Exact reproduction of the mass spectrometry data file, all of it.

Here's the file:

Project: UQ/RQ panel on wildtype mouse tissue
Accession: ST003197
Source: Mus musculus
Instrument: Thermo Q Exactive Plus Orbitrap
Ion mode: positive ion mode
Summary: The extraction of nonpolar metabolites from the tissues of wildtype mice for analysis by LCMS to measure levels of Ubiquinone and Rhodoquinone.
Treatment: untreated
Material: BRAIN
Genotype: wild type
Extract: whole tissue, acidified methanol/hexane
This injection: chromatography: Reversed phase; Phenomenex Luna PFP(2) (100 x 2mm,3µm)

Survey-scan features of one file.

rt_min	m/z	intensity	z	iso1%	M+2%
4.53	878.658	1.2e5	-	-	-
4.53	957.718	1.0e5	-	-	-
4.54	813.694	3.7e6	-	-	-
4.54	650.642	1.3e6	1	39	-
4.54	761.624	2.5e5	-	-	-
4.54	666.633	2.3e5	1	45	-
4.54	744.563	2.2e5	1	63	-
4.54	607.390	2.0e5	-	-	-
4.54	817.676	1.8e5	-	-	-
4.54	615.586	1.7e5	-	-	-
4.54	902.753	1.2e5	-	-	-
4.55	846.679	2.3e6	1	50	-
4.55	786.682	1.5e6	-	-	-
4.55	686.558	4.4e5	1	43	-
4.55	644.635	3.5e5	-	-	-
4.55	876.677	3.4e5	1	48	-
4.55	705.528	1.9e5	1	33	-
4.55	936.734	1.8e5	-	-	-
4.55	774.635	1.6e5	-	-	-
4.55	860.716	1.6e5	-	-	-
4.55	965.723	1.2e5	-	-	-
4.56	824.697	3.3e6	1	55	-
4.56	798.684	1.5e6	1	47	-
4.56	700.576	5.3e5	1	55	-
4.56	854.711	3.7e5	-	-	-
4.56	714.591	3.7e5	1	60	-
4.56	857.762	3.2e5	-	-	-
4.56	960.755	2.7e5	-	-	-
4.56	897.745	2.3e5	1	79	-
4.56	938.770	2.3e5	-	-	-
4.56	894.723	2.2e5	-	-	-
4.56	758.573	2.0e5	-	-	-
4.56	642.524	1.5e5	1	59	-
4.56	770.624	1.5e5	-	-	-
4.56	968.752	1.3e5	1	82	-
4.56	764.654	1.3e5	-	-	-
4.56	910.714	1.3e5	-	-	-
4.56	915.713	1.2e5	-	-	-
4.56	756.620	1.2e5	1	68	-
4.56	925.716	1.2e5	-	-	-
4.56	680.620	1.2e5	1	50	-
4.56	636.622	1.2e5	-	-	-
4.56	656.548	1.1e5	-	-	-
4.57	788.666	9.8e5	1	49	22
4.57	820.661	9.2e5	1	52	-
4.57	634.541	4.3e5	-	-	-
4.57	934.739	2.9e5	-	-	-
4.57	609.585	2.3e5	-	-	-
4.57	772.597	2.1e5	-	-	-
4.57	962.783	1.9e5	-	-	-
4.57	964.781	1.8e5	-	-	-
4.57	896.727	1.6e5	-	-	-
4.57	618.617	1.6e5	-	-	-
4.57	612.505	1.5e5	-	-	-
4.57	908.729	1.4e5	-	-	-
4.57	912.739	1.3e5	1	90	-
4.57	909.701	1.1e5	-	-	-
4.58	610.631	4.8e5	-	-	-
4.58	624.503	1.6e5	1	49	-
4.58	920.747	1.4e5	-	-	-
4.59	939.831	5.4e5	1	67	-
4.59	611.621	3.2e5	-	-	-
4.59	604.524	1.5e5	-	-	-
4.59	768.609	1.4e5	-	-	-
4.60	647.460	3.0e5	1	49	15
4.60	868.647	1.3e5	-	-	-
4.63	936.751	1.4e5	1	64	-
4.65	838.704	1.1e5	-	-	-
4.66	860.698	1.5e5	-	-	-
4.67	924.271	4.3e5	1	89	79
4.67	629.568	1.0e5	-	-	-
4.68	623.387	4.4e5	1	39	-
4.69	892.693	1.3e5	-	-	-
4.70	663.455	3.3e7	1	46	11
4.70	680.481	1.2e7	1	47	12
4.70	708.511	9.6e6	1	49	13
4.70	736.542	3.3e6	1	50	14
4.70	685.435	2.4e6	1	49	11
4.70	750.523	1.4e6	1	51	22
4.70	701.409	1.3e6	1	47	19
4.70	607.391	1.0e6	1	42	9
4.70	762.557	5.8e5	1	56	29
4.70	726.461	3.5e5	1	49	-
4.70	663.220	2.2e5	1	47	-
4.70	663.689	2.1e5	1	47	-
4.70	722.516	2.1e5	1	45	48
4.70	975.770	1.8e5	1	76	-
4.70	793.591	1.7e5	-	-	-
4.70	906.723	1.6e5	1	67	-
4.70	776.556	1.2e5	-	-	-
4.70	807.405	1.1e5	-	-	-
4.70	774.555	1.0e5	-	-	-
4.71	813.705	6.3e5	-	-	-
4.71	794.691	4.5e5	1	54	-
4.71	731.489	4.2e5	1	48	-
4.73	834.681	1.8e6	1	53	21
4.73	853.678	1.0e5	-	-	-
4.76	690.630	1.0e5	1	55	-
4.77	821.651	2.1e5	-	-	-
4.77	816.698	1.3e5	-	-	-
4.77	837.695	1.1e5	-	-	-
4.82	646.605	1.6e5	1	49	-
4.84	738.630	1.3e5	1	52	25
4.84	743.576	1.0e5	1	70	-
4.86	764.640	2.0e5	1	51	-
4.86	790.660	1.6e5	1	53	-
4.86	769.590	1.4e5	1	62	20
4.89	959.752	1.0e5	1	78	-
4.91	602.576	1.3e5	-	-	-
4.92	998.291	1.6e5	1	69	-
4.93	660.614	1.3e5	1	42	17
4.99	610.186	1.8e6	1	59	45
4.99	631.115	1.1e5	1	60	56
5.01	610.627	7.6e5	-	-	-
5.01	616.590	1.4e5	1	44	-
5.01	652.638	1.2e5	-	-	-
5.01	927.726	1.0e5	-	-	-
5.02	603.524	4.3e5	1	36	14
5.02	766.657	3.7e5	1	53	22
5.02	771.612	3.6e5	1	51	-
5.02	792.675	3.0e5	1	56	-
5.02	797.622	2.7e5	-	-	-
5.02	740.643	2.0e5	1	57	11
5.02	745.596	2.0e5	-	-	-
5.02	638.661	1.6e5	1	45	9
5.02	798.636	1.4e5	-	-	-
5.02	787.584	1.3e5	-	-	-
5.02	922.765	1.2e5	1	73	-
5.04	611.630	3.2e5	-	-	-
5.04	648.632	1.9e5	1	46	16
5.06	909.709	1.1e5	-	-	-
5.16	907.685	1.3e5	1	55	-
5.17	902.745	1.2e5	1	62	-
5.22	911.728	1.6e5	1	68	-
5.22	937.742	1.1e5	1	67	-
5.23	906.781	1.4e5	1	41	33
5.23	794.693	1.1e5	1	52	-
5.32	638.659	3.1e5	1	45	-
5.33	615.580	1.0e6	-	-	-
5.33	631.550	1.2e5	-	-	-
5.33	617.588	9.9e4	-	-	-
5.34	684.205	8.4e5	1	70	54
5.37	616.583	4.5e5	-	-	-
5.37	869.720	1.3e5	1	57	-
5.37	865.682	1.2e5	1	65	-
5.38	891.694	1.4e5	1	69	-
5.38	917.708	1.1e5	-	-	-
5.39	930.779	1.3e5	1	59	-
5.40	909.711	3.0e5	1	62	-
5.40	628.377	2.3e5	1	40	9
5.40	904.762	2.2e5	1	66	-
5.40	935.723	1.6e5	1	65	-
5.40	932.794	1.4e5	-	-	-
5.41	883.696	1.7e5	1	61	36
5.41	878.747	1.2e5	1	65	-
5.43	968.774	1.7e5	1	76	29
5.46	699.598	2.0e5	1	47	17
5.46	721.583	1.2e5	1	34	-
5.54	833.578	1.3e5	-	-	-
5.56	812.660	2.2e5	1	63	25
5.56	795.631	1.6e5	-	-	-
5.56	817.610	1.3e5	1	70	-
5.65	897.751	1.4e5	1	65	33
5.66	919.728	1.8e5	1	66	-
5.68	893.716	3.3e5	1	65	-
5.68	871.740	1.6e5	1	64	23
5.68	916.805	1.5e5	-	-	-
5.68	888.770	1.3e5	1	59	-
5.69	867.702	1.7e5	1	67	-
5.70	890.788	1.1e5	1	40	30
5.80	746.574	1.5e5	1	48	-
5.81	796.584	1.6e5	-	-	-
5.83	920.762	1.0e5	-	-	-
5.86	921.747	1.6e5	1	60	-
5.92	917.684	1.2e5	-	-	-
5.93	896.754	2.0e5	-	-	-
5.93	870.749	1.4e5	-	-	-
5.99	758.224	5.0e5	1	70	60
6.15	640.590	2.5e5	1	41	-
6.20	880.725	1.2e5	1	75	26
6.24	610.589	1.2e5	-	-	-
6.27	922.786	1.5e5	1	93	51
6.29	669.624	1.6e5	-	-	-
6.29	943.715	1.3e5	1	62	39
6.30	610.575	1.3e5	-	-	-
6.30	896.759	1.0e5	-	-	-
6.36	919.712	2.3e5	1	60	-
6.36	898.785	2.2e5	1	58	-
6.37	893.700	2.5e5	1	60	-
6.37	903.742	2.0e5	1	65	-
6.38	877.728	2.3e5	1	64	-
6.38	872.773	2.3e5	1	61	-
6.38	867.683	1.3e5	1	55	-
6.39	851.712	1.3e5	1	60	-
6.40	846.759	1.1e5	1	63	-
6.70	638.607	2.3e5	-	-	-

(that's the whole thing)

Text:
Project: UQ/RQ panel on wildtype mouse tissue
Accession: ST003197
Source: Mus musculus
Instrument: Thermo Q Exactive Plus Orbitrap
Ion mode: positive ion mode
Summary: The extraction of nonpolar metabolites from the tissues of wildtype mice for analysis by LCMS to measure levels of Ubiquinone and Rhodoquinone.
Treatment: untreated
Material: BRAIN
Genotype: wild type
Extract: whole tissue, acidified methanol/hexane
This injection: chromatography: Reversed phase; Phenomenex Luna PFP(2) (100 x 2mm,3µm)

Survey-scan features of one file.

rt_min	m/z	intensity	z	iso1%	M+2%
4.53	878.658	1.2e5	-	-	-
4.53	957.718	1.0e5	-	-	-
4.54	813.694	3.7e6	-	-	-
4.54	650.642	1.3e6	1	39	-
4.54	761.624	2.5e5	-	-	-
4.54	666.633	2.3e5	1	45	-
4.54	744.563	2.2e5	1	63	-
4.54	607.390	2.0e5	-	-	-
4.54	817.676	1.8e5	-	-	-
4.54	615.586	1.7e5	-	-	-
4.54	902.753	1.2e5	-	-	-
4.55	846.679	2.3e6	1	50	-
4.55	786.682	1.5e6	-	-	-
4.55	686.558	4.4e5	1	43	-
4.55	644.635	3.5e5	-	-	-
4.55	876.677	3.4e5	1	48	-
4.55	705.528	1.9e5	1	33	-
4.55	936.734	1.8e5	-	-	-
4.55	774.635	1.6e5	-	-	-
4.55	860.716	1.6e5	-	-	-
4.55	965.723	1.2e5	-	-	-
4.56	824.697	3.3e6	1	55	-
4.56	798.684	1.5e6	1	47	-
4.56	700.576	5.3e5	1	55	-
4.56	854.711	3.7e5	-	-	-
4.56	714.591	3.7e5	1	60	-
4.56	857.762	3.2e5	-	-	-
4.56	960.755	2.7e5	-	-	-
4.56	897.745	2.3e5	1	79	-
4.56	938.770	2.3e5	-	-	-
4.56	894.723	2.2e5	-	-	-
4.56	758.573	2.0e5	-	-	-
4.56	642.524	1.5e5	1	59	-
4.56	770.624	1.5e5	-	-	-
4.56	968.752	1.3e5	1	82	-
4.56	764.654	1.3e5	-	-	-
4.56	910.714	1.3e5	-	-	-
4.56	915.713	1.2e5	-	-	-
4.56	756.620	1.2e5	1	68	-
4.56	925.716	1.2e5	-	-	-
4.56	680.620	1.2e5	1	50	-
4.56	636.622	1.2e5	-	-	-
4.56	656.548	1.1e5	-	-	-
4.57	788.666	9.8e5	1	49	22
4.57	820.661	9.2e5	1	52	-
4.57	634.541	4.3e5	-	-	-
4.57	934.739	2.9e5	-	-	-
4.57	609.585	2.3e5	-	-	-
4.57	772.597	2.1e5	-	-	-
4.57	962.783	1.9e5	-	-	-
4.57	964.781	1.8e5	-	-	-
4.57	896.727	1.6e5	-	-	-
4.57	618.617	1.6e5	-	-	-
4.57	612.505	1.5e5	-	-	-
4.57	908.729	1.4e5	-	-	-
4.57	912.739	1.3e5	1	90	-
4.57	909.701	1.1e5	-	-	-
4.58	610.631	4.8e5	-	-	-
4.58	624.503	1.6e5	1	49	-
4.58	920.747	1.4e5	-	-	-
4.59	939.831	5.4e5	1	67	-
4.59	611.621	3.2e5	-	-	-
4.59	604.524	1.5e5	-	-	-
4.59	768.609	1.4e5	-	-	-
4.60	647.460	3.0e5	1	49	15
4.60	868.647	1.3e5	-	-	-
4.63	936.751	1.4e5	1	64	-
4.65	838.704	1.1e5	-	-	-
4.66	860.698	1.5e5	-	-	-
4.67	924.271	4.3e5	1	89	79
4.67	629.568	1.0e5	-	-	-
4.68	623.387	4.4e5	1	39	-
4.69	892.693	1.3e5	-	-	-
4.70	663.455	3.3e7	1	46	11
4.70	680.481	1.2e7	1	47	12
4.70	708.511	9.6e6	1	49	13
4.70	736.542	3.3e6	1	50	14
4.70	685.435	2.4e6	1	49	11
4.70	750.523	1.4e6	1	51	22
4.70	701.409	1.3e6	1	47	19
4.70	607.391	1.0e6	1	42	9
4.70	762.557	5.8e5	1	56	29
4.70	726.461	3.5e5	1	49	-
4.70	663.220	2.2e5	1	47	-
4.70	663.689	2.1e5	1	47	-
4.70	722.516	2.1e5	1	45	48
4.70	975.770	1.8e5	1	76	-
4.70	793.591	1.7e5	-	-	-
4.70	906.723	1.6e5	1	67	-
4.70	776.556	1.2e5	-	-	-
4.70	807.405	1.1e5	-	-	-
4.70	774.555	1.0e5	-	-	-
4.71	813.705	6.3e5	-	-	-
4.71	794.691	4.5e5	1	54	-
4.71	731.489	4.2e5	1	48	-
4.73	834.681	1.8e6	1	53	21
4.73	853.678	1.0e5	-	-	-
4.76	690.630	1.0e5	1	55	-
4.77	821.651	2.1e5	-	-	-
4.77	816.698	1.3e5	-	-	-
4.77	837.695	1.1e5	-	-	-
4.82	646.605	1.6e5	1	49	-
4.84	738.630	1.3e5	1	52	25
4.84	743.576	1.0e5	1	70	-
4.86	764.640	2.0e5	1	51	-
4.86	790.660	1.6e5	1	53	-
4.86	769.590	1.4e5	1	62	20
4.89	959.752	1.0e5	1	78	-
4.91	602.576	1.3e5	-	-	-
4.92	998.291	1.6e5	1	69	-
4.93	660.614	1.3e5	1	42	17
4.99	610.186	1.8e6	1	59	45
4.99	631.115	1.1e5	1	60	56
5.01	610.627	7.6e5	-	-	-
5.01	616.590	1.4e5	1	44	-
5.01	652.638	1.2e5	-	-	-
5.01	927.726	1.0e5	-	-	-
5.02	603.524	4.3e5	1	36	14
5.02	766.657	3.7e5	1	53	22
5.02	771.612	3.6e5	1	51	-
5.02	792.675	3.0e5	1	56	-
5.02	797.622	2.7e5	-	-	-
5.02	740.643	2.0e5	1	57	11
5.02	745.596	2.0e5	-	-	-
5.02	638.661	1.6e5	1	45	9
5.02	798.636	1.4e5	-	-	-
5.02	787.584	1.3e5	-	-	-
5.02	922.765	1.2e5	1	73	-
5.04	611.630	3.2e5	-	-	-
5.04	648.632	1.9e5	1	46	16
5.06	909.709	1.1e5	-	-	-
5.16	907.685	1.3e5	1	55	-
5.17	902.745	1.2e5	1	62	-
5.22	911.728	1.6e5	1	68	-
5.22	937.742	1.1e5	1	67	-
5.23	906.781	1.4e5	1	41	33
5.23	794.693	1.1e5	1	52	-
5.32	638.659	3.1e5	1	45	-
5.33	615.580	1.0e6	-	-	-
5.33	631.550	1.2e5	-	-	-
5.33	617.588	9.9e4	-	-	-
5.34	684.205	8.4e5	1	70	54
5.37	616.583	4.5e5	-	-	-
5.37	869.720	1.3e5	1	57	-
5.37	865.682	1.2e5	1	65	-
5.38	891.694	1.4e5	1	69	-
5.38	917.708	1.1e5	-	-	-
5.39	930.779	1.3e5	1	59	-
5.40	909.711	3.0e5	1	62	-
5.40	628.377	2.3e5	1	40	9
5.40	904.762	2.2e5	1	66	-
5.40	935.723	1.6e5	1	65	-
5.40	932.794	1.4e5	-	-	-
5.41	883.696	1.7e5	1	61	36
5.41	878.747	1.2e5	1	65	-
5.43	968.774	1.7e5	1	76	29
5.46	699.598	2.0e5	1	47	17
5.46	721.583	1.2e5	1	34	-
5.54	833.578	1.3e5	-	-	-
5.56	812.660	2.2e5	1	63	25
5.56	795.631	1.6e5	-	-	-
5.56	817.610	1.3e5	1	70	-
5.65	897.751	1.4e5	1	65	33
5.66	919.728	1.8e5	1	66	-
5.68	893.716	3.3e5	1	65	-
5.68	871.740	1.6e5	1	64	23
5.68	916.805	1.5e5	-	-	-
5.68	888.770	1.3e5	1	59	-
5.69	867.702	1.7e5	1	67	-
5.70	890.788	1.1e5	1	40	30
5.80	746.574	1.5e5	1	48	-
5.81	796.584	1.6e5	-	-	-
5.83	920.762	1.0e5	-	-	-
5.86	921.747	1.6e5	1	60	-
5.92	917.684	1.2e5	-	-	-
5.93	896.754	2.0e5	-	-	-
5.93	870.749	1.4e5	-	-	-
5.99	758.224	5.0e5	1	70	60
6.15	640.590	2.5e5	1	41	-
6.20	880.725	1.2e5	1	75	26
6.24	610.589	1.2e5	-	-	-
6.27	922.786	1.5e5	1	93	51
6.29	669.624	1.6e5	-	-	-
6.29	943.715	1.3e5	1	62	39
6.30	610.575	1.3e5	-	-	-
6.30	896.759	1.0e5	-	-	-
6.36	919.712	2.3e5	1	60	-
6.36	898.785	2.2e5	1	58	-
6.37	893.700	2.5e5	1	60	-
6.37	903.742	2.0e5	1	65	-
6.38	877.728	2.3e5	1	64	-
6.38	872.773	2.3e5	1	61	-
6.38	867.683	1.3e5	1	55	-
6.39	851.712	1.3e5	1	60	-
6.40	846.759	1.1e5	1	63	-
6.70	638.607	2.3e5	-	-	-